FICTION: RISING FROM THE ASHES

May 26, 2019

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The Phoenix rising from his ashes | 17th century wood engraving from Science and Literature in The Middle Ages by Paul Lacroix, published 1878
The Phoenix rising from his ashes | 17th century wood engraving from Science and Literature in The Middle Ages by Paul Lacroix, published 1878

Nasir Abbas Nayyar is a well-known name in Urdu literary circles for both his creative writings as well as his works of literary criticism. So far, I have considered him a more accomplished critic than a short story writer. However, his recent collection of 14 short stories, Raakh Se Likhi Gaee Kitaab, has prompted me to change my opinion about his creative talents as well. Every short story in this book is a unique example of art, craft and innovation.

The book starts with a quote from Jorge Luis Borges, an Argentinean poet and short story writer. This quote, about the purpose of art, sets the mood of this book. “The task of art is to transform what is continuously happening to us, to transform all these things into symbols, into music, into something which can last in man’s memory ... A writer or any artist has the sometimes joyful duty to transform all that into symbols.” Nayyar has stayed true to the Borgian essence of literature which uses symbols to code social experiences into a piece of art. It is up to the reader, then, to decode these symbols to get to the reality of the social experiences of the writer. This decoding is influenced by the personal experiences of the reader as well. The meaning of the symbols, therefore, becomes an amalgam of the experiences of the creator as well as the consumer of those symbols.

Nayyar has taken real life examples of today, but he has narrated them in a manner that is reminiscent of old storytelling techniques, mostly oral traditions. This creates a feeling of nostalgia, as well as self-identification for the readers with the stories.

Nasir Abbas Nayyar’s latest collection of short stories uses symbolism to code real life social experiences into pieces of art

In the first short story, ‘Darakht Baatein Hee Nahin Kartay’, Nayyar gives us a lot to contemplate. He states that to talk to nature, you have to zone out from all the distractions, perhaps even from the voice of your conscience. He further questions whether we retain our identity during our dreams or do we adopt a new identity. This story is about the values of interdependence and the sympathetic attitudes towards each other that were the hallmark of an agrarian society in our rural areas. Modern urban life is devoid of them.

Another short story, ‘Purana Aur Naya Nizaam-i-Insaaf’ sheds light on an Orwellian criminal justice system where a desire to commit crime is treated as a crime itself. This leads us to rethink the basic principles of political philosophy, such as freedom of choice, stability in a society and appropriate punishment for suitable crimes.

‘Aik Purani Tasveer Ki Nayee Kahani’ inspires us to examine the postmodern principle of fluidity of meaning. It posits that every text — or any literary piece — can be interpreted in multiple ways and it is almost impossible to determine the ‘true’ meaning because there can be a multiplicity of theoretical standpoints. While this principle is celebrated by postmodern critics, Nayyar highlights how fluidity of meaning can be exploited by those in power to subdue or to manipulate the masses.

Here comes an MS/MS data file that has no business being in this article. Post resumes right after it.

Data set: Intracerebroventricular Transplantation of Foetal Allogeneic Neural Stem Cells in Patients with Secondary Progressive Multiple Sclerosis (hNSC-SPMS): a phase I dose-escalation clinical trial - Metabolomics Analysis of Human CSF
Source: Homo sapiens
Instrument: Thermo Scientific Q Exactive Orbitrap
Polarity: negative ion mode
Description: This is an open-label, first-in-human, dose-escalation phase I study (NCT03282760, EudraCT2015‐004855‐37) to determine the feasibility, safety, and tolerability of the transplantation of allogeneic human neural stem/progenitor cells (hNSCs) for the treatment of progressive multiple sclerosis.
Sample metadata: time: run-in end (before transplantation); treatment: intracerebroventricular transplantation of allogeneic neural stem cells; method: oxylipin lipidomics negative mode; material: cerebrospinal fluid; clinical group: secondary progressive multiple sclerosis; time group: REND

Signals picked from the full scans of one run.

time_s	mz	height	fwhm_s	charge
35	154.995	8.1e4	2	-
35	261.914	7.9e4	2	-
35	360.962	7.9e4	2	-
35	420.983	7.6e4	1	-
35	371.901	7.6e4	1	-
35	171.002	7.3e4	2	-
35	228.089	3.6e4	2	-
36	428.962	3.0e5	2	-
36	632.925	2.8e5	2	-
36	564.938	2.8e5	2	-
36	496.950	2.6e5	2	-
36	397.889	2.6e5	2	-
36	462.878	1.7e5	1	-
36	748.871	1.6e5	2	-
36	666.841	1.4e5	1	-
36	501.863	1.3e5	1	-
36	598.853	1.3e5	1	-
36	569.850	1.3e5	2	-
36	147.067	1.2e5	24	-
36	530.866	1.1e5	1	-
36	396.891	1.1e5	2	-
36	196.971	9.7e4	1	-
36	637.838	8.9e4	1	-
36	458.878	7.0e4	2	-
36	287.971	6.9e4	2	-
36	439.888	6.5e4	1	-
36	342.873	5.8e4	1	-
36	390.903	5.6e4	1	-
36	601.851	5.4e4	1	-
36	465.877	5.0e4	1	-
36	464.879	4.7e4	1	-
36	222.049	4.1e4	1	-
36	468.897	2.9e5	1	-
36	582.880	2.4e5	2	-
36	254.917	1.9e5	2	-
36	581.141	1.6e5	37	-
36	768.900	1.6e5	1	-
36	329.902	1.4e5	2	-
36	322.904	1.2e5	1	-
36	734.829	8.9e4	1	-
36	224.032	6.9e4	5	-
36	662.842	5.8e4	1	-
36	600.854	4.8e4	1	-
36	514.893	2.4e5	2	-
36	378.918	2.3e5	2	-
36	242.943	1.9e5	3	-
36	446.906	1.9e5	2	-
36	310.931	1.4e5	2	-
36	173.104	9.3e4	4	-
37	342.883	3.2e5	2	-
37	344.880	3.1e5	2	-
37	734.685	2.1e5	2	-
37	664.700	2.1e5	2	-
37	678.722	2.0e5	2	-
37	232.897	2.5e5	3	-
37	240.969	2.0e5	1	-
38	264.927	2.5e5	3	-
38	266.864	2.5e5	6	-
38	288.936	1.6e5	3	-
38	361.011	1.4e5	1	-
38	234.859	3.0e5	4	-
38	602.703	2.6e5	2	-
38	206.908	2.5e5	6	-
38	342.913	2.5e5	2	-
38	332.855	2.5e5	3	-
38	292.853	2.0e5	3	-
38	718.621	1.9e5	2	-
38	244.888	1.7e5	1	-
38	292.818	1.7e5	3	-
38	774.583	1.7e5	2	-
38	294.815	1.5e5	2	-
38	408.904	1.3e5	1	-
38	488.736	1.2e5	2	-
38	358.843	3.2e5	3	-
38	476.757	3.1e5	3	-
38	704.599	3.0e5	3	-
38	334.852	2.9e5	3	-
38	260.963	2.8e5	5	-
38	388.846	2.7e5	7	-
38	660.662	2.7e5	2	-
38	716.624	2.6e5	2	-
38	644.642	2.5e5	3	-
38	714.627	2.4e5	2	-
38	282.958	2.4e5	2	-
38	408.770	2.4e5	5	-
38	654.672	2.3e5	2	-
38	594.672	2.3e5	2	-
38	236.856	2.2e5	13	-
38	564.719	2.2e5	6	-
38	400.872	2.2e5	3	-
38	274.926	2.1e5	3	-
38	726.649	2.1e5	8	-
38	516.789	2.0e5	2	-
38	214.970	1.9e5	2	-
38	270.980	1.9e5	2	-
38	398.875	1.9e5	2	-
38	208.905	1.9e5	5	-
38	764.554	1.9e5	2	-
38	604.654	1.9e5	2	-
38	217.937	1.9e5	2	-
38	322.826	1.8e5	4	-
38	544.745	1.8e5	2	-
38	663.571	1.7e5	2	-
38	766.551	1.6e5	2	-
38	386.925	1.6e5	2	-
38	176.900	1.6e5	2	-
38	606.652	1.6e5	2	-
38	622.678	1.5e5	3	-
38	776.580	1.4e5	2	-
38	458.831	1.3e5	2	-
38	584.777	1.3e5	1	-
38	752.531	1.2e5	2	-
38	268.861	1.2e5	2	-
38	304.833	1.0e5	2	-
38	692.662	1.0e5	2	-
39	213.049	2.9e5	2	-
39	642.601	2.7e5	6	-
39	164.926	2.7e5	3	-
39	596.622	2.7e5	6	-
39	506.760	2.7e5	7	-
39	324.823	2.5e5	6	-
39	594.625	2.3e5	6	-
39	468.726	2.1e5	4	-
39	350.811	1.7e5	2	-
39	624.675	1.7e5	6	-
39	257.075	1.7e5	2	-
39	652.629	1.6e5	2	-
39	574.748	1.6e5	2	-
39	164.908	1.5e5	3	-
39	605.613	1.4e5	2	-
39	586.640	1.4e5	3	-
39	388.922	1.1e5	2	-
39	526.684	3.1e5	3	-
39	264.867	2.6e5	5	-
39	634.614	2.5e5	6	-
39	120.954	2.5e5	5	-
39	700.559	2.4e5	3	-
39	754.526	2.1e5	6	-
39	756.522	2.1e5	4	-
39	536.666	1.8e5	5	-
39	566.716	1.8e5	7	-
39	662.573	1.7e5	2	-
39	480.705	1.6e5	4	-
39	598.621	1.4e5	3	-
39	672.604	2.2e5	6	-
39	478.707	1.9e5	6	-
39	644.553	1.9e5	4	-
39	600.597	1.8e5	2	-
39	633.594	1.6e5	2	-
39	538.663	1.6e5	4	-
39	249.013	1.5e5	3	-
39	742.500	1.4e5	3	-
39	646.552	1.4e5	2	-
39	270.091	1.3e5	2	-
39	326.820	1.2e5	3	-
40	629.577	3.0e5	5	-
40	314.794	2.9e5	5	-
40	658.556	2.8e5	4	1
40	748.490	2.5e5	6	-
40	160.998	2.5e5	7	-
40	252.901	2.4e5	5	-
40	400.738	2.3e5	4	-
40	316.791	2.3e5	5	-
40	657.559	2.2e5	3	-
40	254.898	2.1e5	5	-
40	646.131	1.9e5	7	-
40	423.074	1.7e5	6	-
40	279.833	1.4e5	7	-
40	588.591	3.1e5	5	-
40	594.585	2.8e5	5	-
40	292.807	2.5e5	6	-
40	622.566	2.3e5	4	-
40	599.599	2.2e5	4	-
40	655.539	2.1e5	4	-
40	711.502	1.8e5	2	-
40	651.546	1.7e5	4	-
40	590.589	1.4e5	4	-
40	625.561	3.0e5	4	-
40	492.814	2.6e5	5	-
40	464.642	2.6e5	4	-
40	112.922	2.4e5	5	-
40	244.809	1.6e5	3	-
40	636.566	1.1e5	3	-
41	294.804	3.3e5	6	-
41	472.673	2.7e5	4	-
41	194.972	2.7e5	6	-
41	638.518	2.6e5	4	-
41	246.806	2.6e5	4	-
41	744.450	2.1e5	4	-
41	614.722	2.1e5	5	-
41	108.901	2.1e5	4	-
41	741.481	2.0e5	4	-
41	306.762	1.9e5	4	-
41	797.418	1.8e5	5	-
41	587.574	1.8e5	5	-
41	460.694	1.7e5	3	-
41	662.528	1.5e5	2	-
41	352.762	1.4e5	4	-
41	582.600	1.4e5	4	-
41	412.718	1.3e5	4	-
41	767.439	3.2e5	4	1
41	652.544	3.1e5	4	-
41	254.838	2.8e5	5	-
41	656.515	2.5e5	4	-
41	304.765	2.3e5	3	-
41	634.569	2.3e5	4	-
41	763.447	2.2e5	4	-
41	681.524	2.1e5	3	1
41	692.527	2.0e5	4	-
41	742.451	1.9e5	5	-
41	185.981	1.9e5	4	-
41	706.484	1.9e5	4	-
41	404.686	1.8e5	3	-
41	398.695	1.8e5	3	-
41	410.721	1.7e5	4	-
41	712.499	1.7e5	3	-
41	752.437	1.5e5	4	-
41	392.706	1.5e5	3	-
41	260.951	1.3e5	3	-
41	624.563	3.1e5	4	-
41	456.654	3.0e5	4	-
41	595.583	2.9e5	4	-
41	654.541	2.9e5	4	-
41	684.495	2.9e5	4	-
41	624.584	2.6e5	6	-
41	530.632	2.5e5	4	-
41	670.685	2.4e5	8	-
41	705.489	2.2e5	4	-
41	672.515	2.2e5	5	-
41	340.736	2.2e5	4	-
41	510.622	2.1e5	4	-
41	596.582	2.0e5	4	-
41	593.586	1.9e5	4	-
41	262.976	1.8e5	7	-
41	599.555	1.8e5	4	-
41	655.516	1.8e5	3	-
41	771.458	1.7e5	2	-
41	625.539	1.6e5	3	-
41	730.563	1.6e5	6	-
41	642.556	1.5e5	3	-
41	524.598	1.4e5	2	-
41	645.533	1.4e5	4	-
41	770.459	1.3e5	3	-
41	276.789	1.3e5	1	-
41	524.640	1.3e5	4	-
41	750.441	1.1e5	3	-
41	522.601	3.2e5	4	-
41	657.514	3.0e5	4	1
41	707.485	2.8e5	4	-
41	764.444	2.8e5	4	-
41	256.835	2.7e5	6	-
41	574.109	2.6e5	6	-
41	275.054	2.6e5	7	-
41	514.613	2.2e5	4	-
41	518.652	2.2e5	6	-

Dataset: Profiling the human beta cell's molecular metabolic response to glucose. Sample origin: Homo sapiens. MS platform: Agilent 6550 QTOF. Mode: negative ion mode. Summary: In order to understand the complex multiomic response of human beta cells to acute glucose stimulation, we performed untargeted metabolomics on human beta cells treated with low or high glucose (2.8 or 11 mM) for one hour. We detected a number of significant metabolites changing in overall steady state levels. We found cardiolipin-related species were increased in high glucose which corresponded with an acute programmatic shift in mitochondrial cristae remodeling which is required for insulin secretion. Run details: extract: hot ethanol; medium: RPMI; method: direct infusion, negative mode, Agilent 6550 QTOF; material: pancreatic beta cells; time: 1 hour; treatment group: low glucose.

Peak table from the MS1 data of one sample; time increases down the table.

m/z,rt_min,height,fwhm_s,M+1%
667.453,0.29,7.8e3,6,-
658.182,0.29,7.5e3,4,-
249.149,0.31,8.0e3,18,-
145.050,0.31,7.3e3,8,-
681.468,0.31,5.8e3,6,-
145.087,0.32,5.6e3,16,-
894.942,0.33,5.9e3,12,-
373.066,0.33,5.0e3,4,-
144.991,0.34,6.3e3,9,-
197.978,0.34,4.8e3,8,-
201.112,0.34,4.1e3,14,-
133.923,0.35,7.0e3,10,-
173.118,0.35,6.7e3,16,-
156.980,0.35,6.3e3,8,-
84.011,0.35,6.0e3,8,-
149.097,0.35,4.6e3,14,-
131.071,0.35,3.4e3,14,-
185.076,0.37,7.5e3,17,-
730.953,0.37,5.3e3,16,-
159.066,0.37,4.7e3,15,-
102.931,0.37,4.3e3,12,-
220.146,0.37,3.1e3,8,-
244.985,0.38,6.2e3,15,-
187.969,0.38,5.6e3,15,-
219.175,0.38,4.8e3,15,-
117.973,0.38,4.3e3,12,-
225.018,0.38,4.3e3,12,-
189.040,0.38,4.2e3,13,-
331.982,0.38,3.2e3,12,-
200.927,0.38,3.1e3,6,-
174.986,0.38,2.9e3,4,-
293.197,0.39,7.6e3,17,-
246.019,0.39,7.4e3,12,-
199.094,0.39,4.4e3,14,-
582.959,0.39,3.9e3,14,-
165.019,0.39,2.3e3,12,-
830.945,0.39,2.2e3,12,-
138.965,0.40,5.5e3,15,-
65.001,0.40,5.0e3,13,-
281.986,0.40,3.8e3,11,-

Nayyar has taken real life examples of today, but he has narrated them in a manner that is reminiscent of old storytelling techniques, mostly oral traditions. This creates a feeling of nostalgia, as well as self-identification for the readers with the stories.

‘Likhna Bhi Saza Hai, Par Aadmi Hona Barree Saza Hai’ takes up another important issue of our times, i.e. self-censorship. Writers and scholars are sometimes forced not to challenge the prevailing narrative in a society. The cost of defiance is so high that writers do not dare go outside the bounds of what is acceptable. This short story brings out this issue in an interesting experiment that is undertaken in a society.

Perhaps the most interesting short story in this book is the title tale, ‘Raakh Se Likhi Gaee Kitaab’. It takes the postmodern principle of intertexuality to its logical conclusion. The intertexual view of literature, as presented by French philosopher Roland Barthes, claims that the meaning of a text is not limited to the words written there, but it is produced in the mind of the reader in reaction to the current text as well as to previous, related texts. This short story talks of creating a new book from the burned remains of old books. We may say that every book is inspired from previous texts. There is nothing new or creative. Everything has already been said. Writers just bring old stories out in new moulds. That is why every book is written from the ashes of old books. In this way, every book is like a phoenix that rises from its own ashes.

Overall, Raakh Se Likhi Gaee Kitaab is a good addition to the treasure of Urdu short stories. Nayyar may expand his canvas and experiment with relatively long stories or, perhaps, even a novel, because such narration, that is rich in symbolism, has the potential to hold the interest of the readers for a long time. I will conclude by again quoting Borges who says that “all language is a set of symbols whose use among its speakers assumes a shared past.”

The reviewer is a civil servant and freelance writer

Raakh Se Likhi Gaee Kitaab
By Nasir Abbas Nayyer
Sang-e-Meel, Lahore
ISBN: 978-9693531657
160pp.

Published in Dawn, Books & Authors, May 26th, 2019